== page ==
The 10 percent condition in statistics says that whenever we wish to draw a sample from a given population we should take the sample size to be at least 10% of the total population. So, if you wanted to conduct a statistical study of a population of size ten thousand you can do so by extracting a random sample of a thousand people.
Why is the 10% condition necessary?
Many of the famous theorems that are used in real life, such as the Central Limit Theorem, are derived under the assumption that the sample is chosen with replacement from the population. But, in real life, we almost always choose our random sample without replacement.
Hence we need to provide some justification for using the classical theorems of statistics in such a situation. It can be proved that if choose a sample according to the 10 percent condition then the standard error of the random variable in the without replacement case differs from the standard error of the variable in the with replacement case merely by a factor of 0.05 which is considered negligible.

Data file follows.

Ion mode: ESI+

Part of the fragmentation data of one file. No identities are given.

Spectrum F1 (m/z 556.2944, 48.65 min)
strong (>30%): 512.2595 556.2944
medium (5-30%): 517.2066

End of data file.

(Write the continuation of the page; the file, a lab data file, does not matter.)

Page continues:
When should one use the 10% condition?
One should use the 10 percent condition in the following situations:
- Using sample mean to estimate the population mean.
- Using sample variance to estimate population variance.
- Conducting tests of hypothesis for mean of the population.
- Calculate probabilities for successive Bernoulli trials that are not independent (as stated above the obtained probability will be within a factor of 0.05 of the original probability if you apply the 10% rule),